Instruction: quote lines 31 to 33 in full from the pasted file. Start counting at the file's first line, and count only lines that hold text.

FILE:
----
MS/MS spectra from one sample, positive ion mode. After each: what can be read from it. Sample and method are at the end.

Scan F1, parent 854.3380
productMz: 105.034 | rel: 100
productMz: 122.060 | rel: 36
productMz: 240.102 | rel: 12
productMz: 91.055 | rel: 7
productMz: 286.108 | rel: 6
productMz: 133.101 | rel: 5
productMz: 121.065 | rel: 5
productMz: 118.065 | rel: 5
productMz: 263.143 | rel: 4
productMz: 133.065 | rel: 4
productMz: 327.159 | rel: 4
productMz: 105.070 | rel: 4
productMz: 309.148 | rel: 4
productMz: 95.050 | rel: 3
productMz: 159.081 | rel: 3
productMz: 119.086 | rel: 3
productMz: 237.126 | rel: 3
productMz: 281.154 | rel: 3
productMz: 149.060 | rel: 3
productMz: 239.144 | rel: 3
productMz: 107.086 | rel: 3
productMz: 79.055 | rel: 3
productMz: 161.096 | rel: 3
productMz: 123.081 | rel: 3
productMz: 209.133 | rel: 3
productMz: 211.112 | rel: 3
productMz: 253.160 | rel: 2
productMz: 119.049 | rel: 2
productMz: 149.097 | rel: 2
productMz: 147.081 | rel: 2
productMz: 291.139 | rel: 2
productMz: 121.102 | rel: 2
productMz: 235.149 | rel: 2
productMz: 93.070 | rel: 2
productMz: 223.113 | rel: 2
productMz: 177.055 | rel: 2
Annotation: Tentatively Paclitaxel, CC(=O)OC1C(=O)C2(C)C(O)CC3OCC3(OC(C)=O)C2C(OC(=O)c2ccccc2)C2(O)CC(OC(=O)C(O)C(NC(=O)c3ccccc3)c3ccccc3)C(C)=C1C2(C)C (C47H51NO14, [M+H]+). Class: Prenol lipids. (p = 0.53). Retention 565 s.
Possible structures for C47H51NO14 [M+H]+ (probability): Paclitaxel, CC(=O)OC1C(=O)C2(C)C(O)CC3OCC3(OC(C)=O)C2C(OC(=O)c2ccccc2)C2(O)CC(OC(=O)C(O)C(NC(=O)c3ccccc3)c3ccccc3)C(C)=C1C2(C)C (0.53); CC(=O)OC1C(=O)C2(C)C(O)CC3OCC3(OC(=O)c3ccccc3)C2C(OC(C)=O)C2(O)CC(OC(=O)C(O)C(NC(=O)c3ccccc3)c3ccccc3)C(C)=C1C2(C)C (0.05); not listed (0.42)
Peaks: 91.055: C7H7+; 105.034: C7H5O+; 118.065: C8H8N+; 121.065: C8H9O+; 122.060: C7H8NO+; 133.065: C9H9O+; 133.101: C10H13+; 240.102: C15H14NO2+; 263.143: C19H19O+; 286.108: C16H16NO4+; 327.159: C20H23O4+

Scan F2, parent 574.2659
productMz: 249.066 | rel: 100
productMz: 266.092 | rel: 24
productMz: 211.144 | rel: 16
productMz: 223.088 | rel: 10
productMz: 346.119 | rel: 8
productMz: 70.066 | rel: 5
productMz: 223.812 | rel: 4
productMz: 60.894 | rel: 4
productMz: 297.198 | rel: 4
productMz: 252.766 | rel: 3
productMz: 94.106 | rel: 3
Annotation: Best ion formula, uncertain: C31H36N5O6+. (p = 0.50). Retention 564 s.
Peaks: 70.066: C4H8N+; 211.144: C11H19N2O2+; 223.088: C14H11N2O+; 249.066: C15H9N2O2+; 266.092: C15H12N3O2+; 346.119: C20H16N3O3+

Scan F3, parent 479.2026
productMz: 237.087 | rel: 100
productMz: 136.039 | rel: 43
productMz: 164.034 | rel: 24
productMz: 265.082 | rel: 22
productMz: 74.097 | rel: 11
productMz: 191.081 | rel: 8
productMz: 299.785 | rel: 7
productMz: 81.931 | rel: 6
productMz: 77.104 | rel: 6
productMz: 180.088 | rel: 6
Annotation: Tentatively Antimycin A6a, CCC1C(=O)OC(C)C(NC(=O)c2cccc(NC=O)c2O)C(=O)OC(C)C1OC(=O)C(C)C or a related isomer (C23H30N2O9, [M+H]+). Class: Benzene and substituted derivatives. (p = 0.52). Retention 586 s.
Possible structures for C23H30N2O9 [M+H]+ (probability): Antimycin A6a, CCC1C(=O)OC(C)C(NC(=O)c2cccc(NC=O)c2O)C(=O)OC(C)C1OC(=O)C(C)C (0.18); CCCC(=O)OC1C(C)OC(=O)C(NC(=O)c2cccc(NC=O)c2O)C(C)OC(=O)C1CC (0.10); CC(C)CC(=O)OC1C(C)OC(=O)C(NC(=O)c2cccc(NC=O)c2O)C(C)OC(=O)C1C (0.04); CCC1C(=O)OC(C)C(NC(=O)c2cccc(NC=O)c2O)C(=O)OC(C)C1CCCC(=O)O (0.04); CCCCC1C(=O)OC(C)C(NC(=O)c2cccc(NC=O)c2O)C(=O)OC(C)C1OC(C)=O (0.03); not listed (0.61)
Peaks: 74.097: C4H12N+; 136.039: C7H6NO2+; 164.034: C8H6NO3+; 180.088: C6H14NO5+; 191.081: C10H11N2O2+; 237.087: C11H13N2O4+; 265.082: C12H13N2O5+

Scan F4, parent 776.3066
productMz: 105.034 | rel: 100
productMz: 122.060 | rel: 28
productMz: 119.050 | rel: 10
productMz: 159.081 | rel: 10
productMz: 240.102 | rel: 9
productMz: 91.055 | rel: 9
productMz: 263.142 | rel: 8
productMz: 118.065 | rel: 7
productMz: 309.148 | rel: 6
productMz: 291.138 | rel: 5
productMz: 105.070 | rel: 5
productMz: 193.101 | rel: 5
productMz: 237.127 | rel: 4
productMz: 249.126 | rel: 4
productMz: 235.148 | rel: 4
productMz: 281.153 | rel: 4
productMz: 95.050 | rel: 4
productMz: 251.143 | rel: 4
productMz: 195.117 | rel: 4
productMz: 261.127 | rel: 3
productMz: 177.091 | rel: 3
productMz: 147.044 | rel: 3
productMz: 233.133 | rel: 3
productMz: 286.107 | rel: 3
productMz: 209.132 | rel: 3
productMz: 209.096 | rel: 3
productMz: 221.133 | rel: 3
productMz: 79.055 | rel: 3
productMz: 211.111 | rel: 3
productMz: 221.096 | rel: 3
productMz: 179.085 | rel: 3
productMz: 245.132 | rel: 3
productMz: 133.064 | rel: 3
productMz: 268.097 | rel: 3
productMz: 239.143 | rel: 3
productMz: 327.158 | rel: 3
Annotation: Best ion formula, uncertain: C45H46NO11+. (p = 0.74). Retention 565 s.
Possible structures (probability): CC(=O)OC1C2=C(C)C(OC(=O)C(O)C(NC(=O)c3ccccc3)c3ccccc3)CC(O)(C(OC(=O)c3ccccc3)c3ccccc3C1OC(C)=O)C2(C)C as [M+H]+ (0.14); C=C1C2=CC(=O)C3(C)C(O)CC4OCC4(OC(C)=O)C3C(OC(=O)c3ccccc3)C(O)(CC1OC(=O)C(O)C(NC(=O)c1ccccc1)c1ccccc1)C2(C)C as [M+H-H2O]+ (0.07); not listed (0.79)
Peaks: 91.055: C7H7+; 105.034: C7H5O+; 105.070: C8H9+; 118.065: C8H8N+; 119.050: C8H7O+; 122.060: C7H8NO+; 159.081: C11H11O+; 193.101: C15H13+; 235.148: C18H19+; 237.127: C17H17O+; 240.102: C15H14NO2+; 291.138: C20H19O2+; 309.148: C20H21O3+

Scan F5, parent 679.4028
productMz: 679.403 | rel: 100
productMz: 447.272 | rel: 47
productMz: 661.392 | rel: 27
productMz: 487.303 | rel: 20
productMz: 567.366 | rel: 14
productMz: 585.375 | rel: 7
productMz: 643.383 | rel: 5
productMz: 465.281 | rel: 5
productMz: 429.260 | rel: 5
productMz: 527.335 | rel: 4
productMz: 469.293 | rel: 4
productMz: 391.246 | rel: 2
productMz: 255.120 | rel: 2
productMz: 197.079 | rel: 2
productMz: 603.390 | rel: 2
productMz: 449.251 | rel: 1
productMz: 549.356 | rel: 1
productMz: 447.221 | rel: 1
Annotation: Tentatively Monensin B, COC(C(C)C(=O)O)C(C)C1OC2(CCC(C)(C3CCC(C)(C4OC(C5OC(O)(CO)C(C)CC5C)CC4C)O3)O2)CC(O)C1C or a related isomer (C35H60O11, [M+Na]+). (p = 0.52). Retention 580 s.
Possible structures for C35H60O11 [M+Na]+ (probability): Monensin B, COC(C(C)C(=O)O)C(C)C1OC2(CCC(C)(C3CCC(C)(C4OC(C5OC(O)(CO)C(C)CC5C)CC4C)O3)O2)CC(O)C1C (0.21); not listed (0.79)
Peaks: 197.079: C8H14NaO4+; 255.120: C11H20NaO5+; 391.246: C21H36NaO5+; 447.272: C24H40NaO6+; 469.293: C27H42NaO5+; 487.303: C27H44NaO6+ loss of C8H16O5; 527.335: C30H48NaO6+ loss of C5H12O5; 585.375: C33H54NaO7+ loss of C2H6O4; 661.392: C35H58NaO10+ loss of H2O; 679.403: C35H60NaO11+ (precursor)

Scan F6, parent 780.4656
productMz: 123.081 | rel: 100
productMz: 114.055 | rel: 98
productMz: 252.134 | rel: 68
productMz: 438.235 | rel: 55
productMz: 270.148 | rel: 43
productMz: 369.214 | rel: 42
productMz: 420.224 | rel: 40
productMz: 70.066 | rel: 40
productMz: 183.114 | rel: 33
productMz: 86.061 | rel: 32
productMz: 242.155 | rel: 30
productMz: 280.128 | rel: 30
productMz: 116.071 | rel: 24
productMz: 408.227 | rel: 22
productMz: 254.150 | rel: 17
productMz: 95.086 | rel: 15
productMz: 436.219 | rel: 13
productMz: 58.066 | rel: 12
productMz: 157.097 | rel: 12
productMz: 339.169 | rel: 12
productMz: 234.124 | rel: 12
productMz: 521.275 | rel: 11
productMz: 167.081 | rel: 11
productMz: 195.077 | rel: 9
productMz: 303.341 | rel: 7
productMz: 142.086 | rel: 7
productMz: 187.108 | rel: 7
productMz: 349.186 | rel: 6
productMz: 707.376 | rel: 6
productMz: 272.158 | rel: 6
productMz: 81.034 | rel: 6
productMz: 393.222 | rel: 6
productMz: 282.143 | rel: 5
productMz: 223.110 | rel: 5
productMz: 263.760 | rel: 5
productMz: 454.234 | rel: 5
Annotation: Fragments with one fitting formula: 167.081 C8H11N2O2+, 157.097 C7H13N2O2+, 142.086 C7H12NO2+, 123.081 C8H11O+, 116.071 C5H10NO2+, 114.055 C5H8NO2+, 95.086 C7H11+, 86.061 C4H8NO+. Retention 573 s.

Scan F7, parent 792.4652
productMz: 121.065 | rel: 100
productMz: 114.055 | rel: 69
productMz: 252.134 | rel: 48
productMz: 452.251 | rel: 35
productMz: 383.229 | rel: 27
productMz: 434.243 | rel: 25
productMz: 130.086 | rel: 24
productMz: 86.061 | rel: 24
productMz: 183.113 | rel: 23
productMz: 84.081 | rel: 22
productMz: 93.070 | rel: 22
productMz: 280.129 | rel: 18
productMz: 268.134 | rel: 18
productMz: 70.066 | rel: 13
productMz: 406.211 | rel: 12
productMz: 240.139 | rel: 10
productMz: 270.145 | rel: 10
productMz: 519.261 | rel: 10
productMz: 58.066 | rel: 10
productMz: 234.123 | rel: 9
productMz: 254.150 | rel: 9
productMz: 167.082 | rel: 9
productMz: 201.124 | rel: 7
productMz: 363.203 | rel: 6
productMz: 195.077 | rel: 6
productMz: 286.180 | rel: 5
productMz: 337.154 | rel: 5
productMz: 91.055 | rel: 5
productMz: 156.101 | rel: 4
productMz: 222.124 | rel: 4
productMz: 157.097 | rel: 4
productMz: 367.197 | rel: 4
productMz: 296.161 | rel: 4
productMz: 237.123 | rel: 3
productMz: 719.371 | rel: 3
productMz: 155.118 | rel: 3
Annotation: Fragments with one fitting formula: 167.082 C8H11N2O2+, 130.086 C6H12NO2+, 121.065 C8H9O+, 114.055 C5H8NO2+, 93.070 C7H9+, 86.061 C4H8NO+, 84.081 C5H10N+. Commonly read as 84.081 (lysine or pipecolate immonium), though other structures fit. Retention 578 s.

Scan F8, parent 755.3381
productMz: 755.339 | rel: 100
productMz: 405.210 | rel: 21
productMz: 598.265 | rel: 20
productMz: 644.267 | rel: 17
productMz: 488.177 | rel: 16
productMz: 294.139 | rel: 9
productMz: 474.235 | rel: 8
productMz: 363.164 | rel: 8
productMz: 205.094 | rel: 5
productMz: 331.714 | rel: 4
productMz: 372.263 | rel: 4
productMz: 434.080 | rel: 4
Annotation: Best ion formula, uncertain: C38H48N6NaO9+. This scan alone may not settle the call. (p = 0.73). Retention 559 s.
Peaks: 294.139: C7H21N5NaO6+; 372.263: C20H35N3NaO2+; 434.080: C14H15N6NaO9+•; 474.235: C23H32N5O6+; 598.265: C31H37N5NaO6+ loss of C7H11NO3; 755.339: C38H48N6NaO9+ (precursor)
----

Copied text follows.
productMz: 149.097 | rel: 2
productMz: 147.081 | rel: 2
productMz: 291.139 | rel: 2